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Frederick William I


from WordNet 3.0 Copyright 2006 by Princeton University. All rights reserved.

  • n. son of Frederick I who became king of Prussia in 1713; reformed and strengthened the Prussian army (1688-1740)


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  • Everett Collection Frederick William I, Elector of Brandenburg, a member of the House of Hohenzollern, became Duke of Prussia in 1640 and went on to reform the duchy and position it for dominance in future centuries.

    Heirs to Germany's Royal History

  • While Frederick the Great's father, Frederick William I, left him with arguably the finest infantry in Europe at the end of the latter's reign in 1740, the cavalry arm was quite a different matter.

    Archive 2007-08-01

  • Frederick William I and his son, Frederick the Great, the two ruling from 1713 to 1786, made most rapid strides in education.

    On the Firing Line in Education

  • Frederick William I, money, military might, and divine-right monarchy became the indispensable props of the Hohenzollern rule in Prussia.

    A Political and Social History of Modern Europe V.1.

  • Frederick William I was a hard working, parsimonious Prussian sergeant, with a great love for bar-room stories and strong Dutch tobacco, an intense dislike of all frills and feathers, (especially if they were of French origin,) and possessed of but one idea.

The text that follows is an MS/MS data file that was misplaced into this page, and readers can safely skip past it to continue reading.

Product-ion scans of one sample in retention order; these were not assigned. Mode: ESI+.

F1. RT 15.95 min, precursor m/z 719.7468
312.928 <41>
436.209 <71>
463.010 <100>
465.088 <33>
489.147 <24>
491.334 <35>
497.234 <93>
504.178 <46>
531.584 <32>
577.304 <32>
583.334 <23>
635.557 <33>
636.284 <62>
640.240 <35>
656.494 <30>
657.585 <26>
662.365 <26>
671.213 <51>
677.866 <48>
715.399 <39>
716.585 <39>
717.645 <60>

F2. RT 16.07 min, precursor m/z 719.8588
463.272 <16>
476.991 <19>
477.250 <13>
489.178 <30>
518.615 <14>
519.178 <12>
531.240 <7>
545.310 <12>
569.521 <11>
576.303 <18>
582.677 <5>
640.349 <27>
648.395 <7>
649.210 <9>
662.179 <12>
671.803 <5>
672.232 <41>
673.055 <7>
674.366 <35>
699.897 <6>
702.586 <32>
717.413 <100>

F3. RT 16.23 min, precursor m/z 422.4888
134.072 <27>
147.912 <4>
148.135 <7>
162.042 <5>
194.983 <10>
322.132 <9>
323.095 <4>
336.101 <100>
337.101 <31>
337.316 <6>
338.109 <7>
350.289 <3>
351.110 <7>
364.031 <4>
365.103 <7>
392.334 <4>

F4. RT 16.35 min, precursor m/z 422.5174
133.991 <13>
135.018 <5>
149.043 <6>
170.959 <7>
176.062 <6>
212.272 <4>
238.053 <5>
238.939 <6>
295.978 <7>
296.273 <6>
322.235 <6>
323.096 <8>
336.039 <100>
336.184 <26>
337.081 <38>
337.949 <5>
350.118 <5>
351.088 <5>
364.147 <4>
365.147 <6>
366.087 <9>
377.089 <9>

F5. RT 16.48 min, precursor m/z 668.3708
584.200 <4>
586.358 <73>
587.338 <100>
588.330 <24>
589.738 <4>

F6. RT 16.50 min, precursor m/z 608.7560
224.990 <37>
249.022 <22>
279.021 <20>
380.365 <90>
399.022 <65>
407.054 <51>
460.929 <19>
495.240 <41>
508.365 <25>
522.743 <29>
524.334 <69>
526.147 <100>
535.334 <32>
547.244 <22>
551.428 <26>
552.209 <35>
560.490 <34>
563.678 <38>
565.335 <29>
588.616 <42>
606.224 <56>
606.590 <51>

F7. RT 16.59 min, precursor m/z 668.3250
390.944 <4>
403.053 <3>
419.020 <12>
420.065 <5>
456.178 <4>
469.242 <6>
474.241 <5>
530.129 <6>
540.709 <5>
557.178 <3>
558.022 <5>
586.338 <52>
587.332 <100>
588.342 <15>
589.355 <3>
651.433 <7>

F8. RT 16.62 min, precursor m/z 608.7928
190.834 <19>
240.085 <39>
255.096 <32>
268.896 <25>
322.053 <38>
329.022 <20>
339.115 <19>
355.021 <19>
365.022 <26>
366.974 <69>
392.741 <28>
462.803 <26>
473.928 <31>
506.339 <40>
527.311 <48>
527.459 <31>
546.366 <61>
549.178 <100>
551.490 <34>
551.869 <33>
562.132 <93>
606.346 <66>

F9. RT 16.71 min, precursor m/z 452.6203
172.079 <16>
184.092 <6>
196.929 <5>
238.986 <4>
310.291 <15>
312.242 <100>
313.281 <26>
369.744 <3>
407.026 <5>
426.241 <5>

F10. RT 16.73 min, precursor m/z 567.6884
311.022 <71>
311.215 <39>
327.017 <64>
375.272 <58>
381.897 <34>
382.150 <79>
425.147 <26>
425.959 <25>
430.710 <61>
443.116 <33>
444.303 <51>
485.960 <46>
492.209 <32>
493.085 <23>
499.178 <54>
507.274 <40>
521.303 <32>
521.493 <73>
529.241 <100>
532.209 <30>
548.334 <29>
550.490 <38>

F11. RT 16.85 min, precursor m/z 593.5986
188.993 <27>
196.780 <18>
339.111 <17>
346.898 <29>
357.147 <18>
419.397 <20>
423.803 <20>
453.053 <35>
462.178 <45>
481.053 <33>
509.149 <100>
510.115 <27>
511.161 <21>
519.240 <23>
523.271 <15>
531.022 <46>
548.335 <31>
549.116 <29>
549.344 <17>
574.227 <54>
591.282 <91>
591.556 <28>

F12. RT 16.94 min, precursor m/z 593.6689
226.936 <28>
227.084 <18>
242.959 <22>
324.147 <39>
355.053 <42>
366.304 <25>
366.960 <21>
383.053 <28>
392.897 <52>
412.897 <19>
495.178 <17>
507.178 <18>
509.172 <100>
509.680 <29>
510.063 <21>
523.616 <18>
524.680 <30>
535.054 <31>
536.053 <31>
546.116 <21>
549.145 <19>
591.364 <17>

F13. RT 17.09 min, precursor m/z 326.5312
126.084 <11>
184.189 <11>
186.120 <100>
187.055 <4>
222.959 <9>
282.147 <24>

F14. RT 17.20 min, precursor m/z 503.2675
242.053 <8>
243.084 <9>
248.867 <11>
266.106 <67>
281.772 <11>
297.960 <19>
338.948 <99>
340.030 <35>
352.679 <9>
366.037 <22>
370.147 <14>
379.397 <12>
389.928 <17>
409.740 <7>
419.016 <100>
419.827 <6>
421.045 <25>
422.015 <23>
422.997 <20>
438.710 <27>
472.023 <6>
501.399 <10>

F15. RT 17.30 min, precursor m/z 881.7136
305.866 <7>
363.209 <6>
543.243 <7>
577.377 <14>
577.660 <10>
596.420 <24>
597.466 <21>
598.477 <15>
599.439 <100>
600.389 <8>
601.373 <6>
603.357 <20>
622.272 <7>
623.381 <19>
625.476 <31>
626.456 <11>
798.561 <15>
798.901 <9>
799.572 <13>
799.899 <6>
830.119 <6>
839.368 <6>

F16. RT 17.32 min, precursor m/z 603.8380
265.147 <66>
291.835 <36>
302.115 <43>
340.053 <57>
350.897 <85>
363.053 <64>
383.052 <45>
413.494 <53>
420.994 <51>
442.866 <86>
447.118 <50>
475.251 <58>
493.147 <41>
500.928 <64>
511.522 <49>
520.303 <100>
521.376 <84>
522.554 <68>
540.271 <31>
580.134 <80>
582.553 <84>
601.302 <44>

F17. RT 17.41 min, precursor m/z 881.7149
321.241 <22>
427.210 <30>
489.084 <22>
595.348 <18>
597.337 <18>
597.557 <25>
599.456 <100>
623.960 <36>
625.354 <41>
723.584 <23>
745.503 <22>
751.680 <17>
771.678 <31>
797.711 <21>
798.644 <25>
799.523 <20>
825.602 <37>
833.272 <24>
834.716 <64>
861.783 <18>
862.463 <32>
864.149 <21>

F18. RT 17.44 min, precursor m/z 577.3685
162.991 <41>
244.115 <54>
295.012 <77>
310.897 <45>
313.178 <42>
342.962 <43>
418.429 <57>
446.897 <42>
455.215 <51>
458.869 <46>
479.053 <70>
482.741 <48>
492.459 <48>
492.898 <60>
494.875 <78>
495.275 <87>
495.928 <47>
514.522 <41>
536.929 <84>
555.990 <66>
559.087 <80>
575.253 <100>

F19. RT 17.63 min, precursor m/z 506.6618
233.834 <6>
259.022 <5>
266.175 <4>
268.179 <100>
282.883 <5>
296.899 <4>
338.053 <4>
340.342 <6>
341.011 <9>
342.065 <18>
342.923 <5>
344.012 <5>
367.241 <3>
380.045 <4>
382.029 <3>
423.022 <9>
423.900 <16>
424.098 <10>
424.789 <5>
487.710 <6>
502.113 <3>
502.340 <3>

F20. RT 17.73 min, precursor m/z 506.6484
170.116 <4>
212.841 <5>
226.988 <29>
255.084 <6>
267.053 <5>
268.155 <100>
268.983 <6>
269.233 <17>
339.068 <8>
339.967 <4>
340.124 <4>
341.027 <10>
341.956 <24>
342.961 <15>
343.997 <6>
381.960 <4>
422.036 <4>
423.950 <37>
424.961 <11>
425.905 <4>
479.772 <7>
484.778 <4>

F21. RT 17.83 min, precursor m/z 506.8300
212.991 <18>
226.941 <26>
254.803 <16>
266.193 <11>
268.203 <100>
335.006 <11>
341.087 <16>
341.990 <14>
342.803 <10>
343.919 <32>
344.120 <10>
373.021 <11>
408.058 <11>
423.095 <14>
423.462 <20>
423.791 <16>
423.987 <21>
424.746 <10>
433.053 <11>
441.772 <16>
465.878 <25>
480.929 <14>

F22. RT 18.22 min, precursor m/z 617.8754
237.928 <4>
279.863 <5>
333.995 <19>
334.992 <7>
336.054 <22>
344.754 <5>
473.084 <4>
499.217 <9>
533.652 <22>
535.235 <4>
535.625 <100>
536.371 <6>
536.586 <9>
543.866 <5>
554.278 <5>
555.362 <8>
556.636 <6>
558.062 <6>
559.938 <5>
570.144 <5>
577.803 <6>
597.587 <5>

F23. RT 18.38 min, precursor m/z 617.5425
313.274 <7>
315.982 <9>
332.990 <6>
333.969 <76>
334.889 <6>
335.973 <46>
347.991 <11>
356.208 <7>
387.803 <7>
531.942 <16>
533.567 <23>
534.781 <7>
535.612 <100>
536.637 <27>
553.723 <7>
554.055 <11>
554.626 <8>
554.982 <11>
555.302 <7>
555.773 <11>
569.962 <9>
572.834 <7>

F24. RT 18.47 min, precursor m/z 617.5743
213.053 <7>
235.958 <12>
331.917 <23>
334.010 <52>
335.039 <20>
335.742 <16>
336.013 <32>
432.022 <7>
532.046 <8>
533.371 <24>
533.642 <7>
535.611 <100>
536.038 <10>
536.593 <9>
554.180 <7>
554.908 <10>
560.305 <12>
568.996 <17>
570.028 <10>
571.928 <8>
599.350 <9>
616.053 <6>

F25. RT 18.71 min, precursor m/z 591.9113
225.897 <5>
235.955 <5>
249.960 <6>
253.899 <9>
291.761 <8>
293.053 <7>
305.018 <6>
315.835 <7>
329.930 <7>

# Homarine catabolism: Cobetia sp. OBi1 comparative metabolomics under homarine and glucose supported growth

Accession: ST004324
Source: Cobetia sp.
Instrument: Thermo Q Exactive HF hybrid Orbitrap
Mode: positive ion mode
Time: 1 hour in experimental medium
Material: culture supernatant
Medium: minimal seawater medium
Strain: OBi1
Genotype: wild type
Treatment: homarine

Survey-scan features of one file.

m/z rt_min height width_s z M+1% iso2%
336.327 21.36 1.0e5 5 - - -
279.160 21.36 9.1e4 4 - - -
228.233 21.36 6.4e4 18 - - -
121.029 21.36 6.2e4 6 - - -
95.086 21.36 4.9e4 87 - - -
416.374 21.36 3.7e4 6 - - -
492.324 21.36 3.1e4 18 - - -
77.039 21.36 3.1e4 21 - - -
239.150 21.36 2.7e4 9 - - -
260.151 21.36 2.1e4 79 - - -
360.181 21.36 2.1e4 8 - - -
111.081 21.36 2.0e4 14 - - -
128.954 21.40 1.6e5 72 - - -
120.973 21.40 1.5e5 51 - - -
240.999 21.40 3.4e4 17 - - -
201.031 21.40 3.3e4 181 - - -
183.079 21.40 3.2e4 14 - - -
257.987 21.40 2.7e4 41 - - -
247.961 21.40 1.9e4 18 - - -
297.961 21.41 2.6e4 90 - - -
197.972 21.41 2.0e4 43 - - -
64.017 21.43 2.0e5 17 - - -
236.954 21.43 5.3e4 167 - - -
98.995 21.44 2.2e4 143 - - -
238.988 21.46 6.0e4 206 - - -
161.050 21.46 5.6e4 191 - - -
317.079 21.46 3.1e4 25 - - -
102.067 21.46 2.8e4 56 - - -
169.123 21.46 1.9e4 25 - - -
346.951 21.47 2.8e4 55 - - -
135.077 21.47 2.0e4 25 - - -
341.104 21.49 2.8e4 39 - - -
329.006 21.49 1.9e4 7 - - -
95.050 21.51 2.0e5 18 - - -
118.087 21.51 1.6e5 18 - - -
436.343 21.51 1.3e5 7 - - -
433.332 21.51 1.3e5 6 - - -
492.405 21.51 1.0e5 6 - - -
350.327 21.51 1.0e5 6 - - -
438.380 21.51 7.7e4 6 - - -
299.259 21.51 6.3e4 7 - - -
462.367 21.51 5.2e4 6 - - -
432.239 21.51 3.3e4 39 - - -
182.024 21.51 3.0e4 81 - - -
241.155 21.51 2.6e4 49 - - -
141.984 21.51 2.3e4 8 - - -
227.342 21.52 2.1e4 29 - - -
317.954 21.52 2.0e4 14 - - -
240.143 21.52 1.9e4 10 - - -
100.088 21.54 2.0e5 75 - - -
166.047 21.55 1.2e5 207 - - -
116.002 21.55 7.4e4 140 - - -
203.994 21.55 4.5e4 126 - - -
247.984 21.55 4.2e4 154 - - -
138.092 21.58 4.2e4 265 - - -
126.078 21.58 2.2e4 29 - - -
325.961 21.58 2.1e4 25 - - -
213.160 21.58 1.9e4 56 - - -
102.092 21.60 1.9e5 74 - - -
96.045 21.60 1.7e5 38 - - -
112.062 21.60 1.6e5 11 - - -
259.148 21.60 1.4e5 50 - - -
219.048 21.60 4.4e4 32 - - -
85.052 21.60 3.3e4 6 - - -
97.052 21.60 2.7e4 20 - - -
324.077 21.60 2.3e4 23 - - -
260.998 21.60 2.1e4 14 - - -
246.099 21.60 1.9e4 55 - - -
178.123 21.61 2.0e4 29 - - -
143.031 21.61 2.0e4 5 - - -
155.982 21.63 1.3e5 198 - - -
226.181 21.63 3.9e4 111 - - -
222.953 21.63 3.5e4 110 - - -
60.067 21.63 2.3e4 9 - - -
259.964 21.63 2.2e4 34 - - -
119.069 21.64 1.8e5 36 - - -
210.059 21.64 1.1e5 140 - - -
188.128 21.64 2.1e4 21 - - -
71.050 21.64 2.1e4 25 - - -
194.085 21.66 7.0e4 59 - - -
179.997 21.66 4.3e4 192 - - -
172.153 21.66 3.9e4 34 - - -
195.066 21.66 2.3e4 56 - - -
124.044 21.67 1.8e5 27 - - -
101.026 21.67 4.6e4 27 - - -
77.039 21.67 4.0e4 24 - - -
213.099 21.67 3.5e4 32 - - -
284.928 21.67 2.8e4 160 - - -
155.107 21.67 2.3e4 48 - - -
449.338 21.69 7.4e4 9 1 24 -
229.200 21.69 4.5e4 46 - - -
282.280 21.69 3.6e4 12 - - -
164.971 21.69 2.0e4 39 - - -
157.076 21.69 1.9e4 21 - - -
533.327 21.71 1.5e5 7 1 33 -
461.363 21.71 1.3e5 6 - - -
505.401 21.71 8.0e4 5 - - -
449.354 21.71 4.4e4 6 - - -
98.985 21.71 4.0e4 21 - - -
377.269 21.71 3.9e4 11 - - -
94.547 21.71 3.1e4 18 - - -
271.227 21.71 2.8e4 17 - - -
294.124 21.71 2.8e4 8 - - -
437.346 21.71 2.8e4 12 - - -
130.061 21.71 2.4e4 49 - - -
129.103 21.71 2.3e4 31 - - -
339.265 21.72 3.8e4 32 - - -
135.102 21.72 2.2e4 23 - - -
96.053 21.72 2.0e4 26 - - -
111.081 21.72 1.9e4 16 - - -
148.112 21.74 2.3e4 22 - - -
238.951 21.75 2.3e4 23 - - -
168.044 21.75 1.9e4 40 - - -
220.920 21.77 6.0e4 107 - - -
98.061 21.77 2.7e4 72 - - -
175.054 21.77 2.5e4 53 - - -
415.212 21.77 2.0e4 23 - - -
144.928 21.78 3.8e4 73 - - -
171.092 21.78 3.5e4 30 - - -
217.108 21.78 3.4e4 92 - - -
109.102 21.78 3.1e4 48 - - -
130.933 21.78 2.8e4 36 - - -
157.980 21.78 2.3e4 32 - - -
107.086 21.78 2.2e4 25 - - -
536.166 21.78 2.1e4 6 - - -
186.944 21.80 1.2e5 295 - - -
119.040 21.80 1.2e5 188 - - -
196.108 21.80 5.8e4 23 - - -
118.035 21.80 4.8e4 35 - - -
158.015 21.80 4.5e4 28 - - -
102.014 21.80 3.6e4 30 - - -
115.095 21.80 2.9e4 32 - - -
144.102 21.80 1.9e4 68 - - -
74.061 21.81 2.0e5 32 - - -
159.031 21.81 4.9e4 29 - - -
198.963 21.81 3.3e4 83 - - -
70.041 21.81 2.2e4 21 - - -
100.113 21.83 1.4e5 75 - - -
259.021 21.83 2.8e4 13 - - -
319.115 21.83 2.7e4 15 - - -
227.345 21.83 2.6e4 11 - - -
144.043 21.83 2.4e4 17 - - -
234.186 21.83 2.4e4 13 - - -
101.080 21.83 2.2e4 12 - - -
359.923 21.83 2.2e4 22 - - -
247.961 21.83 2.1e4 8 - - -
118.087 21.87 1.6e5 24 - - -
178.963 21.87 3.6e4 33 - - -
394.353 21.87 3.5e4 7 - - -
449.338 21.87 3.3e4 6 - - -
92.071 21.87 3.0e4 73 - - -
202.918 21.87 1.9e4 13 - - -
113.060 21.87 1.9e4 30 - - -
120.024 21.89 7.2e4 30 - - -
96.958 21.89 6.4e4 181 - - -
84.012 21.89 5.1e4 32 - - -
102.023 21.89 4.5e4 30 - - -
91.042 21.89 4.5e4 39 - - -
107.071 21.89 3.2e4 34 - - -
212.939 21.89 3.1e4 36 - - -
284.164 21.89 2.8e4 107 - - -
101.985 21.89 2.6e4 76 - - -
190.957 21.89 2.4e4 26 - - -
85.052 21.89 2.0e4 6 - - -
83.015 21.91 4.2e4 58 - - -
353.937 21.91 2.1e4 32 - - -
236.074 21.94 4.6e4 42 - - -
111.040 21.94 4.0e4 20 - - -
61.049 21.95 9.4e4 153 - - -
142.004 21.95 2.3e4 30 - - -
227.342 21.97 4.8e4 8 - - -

The Story of Mankind

  • Frederick II, The Great (1740-88), son of Frederick William I, had probably more intellectual ability than any other Hohenzollern known to history; he had in him a touch of genius.

    The Catholic Encyclopedia, Volume 12: Philip II-Reuss

  • Frederick William I also was alive to his country's glory, but was more inclined to prepare for war than to carry it on; in many respects his character recalls that of the later William I.

    The Catholic Encyclopedia, Volume 12: Philip II-Reuss

  • In his able work on German civilization Professor Richard tells of some Silesian peasants who knelt down when presenting a petition to Frederick William I, and were promptly told to get up, as “such an attitude was unworthy of a human being.”

    William of Germany

  • The book contains four anecdotes about King Frederick William I, the father of Frederick the Great, a villainous king who was prevented from executing his own son only by the protests of the other kings of Europe.

    Face to Face with Kaiserism

  • Christian Wolff, who had been banished by Frederick William I, was recalled and made professor of philosophy.

    The History of Education; educational practice and progress considered as a phase of the development and spread of western civilization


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